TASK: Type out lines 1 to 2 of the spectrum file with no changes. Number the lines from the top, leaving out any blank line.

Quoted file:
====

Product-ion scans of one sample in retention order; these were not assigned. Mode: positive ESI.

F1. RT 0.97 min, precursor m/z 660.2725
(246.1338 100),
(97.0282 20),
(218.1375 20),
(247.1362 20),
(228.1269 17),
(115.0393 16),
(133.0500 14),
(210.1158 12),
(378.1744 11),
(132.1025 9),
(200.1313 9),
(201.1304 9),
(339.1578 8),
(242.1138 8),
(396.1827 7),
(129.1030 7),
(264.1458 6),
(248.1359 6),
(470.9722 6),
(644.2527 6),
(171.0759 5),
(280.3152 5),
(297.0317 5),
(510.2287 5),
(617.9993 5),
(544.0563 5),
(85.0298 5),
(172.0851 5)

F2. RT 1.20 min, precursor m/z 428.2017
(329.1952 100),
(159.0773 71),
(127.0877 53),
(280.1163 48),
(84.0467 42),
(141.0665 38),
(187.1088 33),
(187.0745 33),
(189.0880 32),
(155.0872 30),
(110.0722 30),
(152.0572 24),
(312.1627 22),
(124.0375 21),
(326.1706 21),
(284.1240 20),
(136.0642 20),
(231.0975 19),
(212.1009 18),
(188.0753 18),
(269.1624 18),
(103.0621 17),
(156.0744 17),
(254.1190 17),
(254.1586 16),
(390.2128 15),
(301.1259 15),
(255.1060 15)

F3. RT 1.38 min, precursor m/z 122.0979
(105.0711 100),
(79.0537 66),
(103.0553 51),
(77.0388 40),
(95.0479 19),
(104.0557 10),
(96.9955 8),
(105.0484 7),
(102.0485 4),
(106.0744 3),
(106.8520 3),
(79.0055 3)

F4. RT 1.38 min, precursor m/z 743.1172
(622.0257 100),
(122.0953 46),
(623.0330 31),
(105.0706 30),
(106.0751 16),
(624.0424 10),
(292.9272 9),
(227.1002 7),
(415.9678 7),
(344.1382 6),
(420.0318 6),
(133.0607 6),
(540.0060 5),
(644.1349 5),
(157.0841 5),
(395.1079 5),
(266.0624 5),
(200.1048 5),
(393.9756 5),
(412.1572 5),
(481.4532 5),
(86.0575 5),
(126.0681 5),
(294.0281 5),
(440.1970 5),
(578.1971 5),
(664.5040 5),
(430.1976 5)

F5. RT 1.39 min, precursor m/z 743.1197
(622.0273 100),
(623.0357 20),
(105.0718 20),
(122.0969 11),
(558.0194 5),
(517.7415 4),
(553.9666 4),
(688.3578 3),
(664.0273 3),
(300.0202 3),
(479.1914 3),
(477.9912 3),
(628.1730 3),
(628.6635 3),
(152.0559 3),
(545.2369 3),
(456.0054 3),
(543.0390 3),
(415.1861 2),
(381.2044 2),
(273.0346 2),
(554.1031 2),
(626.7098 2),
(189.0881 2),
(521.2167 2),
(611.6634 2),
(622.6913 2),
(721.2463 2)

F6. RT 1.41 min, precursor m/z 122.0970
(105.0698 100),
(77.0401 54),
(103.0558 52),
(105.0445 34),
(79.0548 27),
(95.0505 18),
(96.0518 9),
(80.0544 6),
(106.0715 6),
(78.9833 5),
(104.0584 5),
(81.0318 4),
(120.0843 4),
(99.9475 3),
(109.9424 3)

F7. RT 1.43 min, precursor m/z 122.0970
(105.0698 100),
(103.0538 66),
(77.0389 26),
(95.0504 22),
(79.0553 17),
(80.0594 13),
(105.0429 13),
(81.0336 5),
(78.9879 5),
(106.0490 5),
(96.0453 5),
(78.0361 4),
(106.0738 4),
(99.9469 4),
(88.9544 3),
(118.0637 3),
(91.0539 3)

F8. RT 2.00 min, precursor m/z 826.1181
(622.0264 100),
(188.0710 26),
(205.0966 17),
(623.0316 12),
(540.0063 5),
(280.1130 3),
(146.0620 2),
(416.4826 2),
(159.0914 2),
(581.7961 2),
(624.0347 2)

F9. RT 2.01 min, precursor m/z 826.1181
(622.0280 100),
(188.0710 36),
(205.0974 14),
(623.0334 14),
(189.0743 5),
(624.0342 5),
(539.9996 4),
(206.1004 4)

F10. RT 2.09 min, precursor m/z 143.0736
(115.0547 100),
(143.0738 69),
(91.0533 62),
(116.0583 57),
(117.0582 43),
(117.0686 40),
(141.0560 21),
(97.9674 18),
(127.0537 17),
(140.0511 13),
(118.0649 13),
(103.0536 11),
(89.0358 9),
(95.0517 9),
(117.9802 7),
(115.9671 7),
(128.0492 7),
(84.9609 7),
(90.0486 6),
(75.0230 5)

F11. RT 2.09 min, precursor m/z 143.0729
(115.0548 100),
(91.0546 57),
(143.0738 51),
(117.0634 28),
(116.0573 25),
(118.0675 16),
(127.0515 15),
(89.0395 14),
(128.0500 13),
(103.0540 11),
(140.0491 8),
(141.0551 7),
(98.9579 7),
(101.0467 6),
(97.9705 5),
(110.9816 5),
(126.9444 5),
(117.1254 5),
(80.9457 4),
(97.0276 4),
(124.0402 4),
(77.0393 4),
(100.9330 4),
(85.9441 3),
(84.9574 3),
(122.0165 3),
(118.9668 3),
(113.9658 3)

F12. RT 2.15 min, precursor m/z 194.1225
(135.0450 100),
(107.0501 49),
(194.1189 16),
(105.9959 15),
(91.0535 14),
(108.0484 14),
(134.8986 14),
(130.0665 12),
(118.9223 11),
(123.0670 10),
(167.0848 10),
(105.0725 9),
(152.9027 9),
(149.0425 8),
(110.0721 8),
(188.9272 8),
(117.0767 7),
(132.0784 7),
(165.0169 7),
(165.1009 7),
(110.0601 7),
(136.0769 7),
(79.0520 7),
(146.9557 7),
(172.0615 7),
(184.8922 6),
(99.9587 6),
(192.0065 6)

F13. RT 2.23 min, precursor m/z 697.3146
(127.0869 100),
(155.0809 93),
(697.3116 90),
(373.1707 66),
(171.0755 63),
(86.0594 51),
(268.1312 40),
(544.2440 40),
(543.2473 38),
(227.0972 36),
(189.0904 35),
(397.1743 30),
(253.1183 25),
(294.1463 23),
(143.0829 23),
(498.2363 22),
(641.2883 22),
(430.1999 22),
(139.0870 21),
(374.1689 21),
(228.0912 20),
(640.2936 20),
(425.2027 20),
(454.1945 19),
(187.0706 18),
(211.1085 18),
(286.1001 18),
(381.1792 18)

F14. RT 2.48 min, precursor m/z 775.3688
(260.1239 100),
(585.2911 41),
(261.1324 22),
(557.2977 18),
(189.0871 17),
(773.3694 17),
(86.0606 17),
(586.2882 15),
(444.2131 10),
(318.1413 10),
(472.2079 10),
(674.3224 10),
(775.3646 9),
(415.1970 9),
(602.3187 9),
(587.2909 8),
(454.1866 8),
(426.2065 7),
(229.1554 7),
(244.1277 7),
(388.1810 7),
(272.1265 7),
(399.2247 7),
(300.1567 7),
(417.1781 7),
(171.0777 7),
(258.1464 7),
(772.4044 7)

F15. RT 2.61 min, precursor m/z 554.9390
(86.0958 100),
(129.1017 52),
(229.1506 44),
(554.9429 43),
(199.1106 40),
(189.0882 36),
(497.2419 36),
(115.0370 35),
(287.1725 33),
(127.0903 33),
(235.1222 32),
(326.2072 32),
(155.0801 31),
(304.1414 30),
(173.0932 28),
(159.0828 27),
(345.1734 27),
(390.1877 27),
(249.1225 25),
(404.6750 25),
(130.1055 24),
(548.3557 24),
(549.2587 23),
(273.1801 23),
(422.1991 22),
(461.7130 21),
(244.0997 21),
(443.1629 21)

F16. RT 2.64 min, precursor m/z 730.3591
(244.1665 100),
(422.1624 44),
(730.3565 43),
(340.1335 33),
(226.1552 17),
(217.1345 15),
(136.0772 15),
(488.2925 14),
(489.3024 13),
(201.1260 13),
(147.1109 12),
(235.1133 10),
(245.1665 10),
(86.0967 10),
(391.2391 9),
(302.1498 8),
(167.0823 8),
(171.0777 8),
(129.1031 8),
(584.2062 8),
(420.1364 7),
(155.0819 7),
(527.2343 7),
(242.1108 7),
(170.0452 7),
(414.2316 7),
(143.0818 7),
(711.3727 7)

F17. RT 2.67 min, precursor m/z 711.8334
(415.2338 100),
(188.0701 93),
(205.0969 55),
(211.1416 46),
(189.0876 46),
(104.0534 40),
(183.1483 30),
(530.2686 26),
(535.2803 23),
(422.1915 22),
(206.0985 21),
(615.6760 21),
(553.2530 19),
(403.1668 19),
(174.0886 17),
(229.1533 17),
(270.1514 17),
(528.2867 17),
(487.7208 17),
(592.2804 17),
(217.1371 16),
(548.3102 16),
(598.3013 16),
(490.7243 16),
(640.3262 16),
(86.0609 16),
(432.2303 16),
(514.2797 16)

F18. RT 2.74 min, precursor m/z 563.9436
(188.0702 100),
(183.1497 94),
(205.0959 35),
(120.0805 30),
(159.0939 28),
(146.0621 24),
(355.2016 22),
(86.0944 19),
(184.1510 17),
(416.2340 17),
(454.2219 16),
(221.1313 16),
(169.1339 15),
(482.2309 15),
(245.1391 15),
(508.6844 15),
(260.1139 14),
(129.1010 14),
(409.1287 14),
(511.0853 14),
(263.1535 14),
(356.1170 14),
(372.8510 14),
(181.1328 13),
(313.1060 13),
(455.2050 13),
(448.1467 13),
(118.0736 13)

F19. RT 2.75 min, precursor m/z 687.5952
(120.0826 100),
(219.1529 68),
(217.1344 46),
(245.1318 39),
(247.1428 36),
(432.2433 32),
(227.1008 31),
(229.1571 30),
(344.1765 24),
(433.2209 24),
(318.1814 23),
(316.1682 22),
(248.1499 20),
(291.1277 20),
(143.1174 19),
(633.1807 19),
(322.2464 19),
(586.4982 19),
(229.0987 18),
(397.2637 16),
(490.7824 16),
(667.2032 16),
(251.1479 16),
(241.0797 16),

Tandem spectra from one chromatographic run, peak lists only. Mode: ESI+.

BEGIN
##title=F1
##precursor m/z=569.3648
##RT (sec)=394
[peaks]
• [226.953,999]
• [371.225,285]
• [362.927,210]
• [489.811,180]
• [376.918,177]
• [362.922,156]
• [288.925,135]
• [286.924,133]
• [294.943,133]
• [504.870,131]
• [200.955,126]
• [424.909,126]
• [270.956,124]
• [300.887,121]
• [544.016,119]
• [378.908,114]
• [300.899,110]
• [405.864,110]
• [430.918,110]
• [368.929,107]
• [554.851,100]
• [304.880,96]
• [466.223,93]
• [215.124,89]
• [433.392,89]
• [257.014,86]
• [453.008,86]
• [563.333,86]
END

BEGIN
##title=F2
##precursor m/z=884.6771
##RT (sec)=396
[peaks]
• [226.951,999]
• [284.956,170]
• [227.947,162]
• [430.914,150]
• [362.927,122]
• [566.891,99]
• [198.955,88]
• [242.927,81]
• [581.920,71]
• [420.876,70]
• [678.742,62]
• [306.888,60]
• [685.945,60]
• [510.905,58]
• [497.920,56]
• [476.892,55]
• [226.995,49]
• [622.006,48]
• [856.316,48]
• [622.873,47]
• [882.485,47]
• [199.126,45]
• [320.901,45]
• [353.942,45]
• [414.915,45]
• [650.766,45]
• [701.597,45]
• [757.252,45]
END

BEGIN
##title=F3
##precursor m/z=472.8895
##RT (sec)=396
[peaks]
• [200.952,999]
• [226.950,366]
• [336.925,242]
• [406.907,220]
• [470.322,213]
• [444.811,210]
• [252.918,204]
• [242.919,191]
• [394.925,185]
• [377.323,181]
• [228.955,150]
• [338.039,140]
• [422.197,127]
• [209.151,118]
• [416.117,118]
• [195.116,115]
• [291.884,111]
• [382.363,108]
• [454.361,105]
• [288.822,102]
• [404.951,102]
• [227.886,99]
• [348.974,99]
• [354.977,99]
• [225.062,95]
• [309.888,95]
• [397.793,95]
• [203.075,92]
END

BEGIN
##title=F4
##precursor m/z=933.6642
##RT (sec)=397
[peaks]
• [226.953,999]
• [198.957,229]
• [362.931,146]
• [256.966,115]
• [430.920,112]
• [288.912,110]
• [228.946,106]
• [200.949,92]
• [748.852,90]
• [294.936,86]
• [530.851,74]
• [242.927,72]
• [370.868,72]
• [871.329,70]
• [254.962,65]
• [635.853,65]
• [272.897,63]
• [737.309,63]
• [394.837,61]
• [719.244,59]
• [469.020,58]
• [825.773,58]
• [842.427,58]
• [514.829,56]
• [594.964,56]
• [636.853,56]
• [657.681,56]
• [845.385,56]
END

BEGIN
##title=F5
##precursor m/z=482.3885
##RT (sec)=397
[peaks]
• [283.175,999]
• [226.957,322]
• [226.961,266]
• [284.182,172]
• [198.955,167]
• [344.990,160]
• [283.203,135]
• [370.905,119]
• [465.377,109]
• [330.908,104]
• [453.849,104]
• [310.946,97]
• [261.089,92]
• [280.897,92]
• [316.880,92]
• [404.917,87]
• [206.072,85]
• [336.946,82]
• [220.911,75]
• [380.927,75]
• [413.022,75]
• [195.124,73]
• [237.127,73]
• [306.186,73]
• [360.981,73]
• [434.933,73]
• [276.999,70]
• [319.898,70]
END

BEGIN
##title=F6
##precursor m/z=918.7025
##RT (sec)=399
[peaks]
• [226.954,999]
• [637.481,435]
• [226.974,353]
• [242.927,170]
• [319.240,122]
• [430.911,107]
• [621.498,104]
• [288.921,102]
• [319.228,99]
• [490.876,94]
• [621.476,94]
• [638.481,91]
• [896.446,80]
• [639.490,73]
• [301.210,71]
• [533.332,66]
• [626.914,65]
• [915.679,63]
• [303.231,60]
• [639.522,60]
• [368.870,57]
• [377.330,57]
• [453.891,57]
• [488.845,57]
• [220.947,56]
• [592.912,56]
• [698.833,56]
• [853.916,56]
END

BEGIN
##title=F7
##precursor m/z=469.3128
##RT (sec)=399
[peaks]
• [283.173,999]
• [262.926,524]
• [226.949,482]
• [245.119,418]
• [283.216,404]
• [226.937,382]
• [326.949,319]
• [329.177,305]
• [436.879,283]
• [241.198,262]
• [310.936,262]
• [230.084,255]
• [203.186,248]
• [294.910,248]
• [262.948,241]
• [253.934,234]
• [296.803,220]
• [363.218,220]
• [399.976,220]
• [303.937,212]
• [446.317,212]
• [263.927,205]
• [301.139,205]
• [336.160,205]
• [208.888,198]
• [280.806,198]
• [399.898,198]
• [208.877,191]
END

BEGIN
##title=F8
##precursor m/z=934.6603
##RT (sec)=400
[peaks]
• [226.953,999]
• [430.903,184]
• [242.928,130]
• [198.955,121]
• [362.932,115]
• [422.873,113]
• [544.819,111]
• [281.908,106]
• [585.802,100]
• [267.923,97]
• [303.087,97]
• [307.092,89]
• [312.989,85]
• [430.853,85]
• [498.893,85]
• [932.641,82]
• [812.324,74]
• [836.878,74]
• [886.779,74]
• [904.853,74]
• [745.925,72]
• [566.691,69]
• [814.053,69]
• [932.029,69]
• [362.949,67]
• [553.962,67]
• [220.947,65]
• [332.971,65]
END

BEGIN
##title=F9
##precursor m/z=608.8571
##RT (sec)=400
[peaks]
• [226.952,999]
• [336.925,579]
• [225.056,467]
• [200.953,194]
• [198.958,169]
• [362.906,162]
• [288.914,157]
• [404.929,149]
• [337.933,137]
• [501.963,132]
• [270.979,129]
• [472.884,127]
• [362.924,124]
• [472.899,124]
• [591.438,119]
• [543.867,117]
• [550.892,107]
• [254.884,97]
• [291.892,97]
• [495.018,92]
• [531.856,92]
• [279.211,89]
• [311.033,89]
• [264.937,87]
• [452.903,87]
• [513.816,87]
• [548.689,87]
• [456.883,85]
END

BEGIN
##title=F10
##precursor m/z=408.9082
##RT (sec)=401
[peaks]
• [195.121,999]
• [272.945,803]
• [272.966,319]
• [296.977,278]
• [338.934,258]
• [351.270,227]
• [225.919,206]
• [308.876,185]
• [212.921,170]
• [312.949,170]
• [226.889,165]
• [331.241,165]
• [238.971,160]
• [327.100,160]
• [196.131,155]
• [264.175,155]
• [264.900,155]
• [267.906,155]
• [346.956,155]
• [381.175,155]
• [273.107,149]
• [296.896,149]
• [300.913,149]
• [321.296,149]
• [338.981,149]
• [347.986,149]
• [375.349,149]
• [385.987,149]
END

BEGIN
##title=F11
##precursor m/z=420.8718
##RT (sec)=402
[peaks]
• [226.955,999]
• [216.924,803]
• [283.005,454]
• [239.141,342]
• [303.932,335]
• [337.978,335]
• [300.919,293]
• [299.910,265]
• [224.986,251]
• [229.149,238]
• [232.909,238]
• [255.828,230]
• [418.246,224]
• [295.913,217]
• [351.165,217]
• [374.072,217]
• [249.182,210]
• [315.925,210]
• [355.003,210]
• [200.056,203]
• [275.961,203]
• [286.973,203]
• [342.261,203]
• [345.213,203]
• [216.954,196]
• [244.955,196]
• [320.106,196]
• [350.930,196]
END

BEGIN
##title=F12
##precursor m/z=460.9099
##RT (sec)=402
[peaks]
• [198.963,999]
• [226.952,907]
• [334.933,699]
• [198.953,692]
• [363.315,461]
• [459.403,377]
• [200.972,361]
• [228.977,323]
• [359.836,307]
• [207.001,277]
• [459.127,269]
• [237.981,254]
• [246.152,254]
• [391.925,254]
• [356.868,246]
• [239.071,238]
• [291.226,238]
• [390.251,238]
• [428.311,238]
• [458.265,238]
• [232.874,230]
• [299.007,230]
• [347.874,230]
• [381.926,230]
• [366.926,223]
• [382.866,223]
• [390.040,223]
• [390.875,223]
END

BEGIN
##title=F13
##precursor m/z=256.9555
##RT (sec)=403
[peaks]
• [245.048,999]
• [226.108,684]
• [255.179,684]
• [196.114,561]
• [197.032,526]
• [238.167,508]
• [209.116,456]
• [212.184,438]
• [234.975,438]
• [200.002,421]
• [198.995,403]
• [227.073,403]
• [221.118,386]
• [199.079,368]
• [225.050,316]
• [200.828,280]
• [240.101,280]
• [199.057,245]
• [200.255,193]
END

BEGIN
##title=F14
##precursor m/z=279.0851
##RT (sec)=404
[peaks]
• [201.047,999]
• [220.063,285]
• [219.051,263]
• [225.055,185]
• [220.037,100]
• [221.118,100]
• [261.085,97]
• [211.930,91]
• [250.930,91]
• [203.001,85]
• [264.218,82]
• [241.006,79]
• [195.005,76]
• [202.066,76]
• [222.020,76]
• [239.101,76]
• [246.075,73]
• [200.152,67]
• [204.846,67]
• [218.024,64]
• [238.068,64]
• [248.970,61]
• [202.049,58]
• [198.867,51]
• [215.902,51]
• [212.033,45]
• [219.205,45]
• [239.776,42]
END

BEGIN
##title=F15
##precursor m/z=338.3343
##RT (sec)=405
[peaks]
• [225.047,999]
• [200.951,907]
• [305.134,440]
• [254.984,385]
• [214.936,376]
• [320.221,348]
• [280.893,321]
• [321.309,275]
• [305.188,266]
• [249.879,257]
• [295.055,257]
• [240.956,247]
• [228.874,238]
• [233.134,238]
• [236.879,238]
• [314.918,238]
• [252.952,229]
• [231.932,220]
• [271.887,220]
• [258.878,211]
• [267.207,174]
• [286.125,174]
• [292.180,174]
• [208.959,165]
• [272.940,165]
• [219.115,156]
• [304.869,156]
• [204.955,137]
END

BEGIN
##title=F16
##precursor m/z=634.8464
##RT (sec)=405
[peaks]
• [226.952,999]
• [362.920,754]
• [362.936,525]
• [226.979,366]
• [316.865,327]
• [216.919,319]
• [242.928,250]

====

Product-ion scans of one sample in retention order; these were not assigned. Mode: positive ESI.

F1. RT 0.97 min, precursor m/z 660.2725